I believe that we all should feel hopeful as vaccinations increase, whether we receive the vaccine or decide not to. For those of you who are fully vaccinated, (two weeks after your final vaccine dose), remember that you can spend time with an unvaccinated individual, according to the CDC,  even inside and briefly unmasked as long as they have no symptoms and are not at risk from getting COVID-19. Please refer to the CDC guidelines regarding this. If you are not vaccinated, thanks to the millions in the United States that are and will be in the next three months, your opportunities to spend time with people you enjoy and resume activities you have missed will also improve.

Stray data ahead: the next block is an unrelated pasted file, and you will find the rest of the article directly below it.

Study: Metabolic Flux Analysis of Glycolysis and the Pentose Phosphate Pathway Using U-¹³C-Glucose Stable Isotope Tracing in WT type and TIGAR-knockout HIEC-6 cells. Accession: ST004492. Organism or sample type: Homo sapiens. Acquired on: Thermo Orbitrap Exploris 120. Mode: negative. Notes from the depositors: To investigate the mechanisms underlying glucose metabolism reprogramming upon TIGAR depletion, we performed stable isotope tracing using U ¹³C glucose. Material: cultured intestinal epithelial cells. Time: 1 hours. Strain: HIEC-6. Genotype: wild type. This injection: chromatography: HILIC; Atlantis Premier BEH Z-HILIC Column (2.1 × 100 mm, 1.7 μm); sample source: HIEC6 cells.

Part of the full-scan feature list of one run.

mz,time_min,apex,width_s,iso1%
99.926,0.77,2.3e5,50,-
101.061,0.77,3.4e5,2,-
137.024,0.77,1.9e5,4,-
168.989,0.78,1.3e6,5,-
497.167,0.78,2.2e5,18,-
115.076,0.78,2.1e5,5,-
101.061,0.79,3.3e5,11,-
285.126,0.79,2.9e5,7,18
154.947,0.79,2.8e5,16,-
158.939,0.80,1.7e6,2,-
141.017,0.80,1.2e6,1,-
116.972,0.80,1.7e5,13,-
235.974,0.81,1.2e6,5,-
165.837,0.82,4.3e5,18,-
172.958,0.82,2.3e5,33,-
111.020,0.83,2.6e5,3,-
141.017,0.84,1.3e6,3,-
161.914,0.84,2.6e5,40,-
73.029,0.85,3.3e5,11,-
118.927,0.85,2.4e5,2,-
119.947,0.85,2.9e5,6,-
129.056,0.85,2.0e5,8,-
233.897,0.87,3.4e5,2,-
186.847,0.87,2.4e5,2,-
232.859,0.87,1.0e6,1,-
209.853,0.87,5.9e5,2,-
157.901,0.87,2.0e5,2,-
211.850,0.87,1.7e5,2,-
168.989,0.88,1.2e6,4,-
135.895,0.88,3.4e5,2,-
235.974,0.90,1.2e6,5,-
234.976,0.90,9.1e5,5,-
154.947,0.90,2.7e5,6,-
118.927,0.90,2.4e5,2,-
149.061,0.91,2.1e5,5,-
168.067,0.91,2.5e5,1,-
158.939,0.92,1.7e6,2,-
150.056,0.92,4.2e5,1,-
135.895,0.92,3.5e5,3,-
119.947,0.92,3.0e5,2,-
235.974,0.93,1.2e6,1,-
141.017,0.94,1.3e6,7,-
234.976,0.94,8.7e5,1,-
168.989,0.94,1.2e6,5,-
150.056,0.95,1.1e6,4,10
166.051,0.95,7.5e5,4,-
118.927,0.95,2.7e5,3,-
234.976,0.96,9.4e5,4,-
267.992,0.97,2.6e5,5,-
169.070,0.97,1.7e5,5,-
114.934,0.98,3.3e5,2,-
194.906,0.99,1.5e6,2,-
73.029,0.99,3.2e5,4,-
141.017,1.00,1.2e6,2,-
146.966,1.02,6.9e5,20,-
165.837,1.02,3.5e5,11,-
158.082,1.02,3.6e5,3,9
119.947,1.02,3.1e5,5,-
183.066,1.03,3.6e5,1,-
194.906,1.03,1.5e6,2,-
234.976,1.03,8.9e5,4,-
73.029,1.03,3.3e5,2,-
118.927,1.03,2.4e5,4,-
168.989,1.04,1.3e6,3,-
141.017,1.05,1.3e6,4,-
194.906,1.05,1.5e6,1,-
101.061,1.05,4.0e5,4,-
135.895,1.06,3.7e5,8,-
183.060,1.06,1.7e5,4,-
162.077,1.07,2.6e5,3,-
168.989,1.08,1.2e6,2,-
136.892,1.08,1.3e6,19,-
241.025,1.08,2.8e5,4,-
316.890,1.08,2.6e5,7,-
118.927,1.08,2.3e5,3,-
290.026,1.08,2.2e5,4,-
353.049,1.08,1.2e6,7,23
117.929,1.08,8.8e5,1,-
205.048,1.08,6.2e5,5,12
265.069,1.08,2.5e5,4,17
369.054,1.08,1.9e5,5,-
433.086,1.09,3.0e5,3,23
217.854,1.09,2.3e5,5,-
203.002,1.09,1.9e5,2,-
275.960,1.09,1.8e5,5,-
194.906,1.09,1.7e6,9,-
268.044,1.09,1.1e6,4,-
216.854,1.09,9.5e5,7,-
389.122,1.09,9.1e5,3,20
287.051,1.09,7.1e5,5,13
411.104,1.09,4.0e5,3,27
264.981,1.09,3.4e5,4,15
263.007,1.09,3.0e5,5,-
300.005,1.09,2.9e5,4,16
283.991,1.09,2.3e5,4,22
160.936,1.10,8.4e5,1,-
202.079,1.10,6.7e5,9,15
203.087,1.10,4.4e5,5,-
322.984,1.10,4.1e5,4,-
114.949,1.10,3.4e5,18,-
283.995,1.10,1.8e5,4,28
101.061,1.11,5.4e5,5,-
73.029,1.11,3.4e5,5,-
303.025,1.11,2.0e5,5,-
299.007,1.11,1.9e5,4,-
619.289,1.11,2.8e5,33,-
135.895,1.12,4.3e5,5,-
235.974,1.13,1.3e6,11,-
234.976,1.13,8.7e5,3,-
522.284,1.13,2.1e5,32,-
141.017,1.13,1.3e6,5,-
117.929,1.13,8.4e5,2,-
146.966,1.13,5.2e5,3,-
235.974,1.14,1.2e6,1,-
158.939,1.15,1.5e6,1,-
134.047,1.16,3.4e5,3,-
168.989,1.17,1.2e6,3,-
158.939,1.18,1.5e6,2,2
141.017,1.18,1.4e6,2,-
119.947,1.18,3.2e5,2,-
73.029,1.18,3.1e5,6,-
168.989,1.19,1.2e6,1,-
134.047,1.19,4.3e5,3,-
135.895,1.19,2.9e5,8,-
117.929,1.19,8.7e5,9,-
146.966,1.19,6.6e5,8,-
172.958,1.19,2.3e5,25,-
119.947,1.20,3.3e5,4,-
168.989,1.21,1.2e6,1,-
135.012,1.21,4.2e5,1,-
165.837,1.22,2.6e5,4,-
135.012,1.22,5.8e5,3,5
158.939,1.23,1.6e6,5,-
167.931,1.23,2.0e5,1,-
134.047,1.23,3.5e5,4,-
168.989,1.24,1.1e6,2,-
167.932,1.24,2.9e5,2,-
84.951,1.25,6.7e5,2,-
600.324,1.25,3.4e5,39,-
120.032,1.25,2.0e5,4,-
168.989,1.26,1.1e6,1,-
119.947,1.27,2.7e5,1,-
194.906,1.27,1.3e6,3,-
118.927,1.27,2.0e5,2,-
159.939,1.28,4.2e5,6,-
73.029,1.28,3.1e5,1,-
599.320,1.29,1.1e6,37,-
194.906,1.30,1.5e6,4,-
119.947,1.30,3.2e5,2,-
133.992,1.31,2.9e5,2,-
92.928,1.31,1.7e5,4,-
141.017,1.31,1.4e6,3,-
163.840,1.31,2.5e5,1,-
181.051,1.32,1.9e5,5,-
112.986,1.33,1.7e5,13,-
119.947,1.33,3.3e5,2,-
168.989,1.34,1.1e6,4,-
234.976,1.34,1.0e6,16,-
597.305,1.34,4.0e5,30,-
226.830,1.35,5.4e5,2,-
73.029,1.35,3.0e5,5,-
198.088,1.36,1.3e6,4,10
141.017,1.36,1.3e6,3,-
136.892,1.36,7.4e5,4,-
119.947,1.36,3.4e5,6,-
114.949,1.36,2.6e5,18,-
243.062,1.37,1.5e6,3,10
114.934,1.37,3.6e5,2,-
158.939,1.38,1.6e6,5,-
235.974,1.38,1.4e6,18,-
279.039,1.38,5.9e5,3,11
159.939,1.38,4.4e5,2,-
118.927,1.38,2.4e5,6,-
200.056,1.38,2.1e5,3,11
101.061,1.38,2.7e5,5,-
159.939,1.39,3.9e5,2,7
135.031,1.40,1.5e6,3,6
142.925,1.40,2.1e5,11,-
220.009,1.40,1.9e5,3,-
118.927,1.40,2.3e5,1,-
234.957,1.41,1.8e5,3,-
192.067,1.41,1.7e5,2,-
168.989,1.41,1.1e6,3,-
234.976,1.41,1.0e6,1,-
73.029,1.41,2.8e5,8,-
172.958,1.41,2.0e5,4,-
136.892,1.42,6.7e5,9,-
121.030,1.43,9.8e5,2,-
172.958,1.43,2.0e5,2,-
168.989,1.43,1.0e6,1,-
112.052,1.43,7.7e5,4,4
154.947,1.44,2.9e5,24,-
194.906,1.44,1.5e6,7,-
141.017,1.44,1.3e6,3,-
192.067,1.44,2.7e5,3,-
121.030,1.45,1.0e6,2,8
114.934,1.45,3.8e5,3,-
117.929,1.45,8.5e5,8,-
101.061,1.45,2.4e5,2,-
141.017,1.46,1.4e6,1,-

This stage of the pandemic is a race between the variants that are more contagious and the number of people who get vaccinated. In many states, such as Michigan, normalizing behavior combined with more contagious strains of the virus are pushing up cases again. This is not evidence that America’s vaccination campaign is not working. Rather, it highlights the urgency of moving faster to deliver vaccines, which is our best chance to control the spread of more contagious variants and bring this pandemic to an end.

Stay hopeful, stay diligent, stay properly informed, stay safe and stay well.

— Dr. Jim Halverson is a longtime Ojai physician who writes a weekly column on COVID-19 for the Ojai Valley News.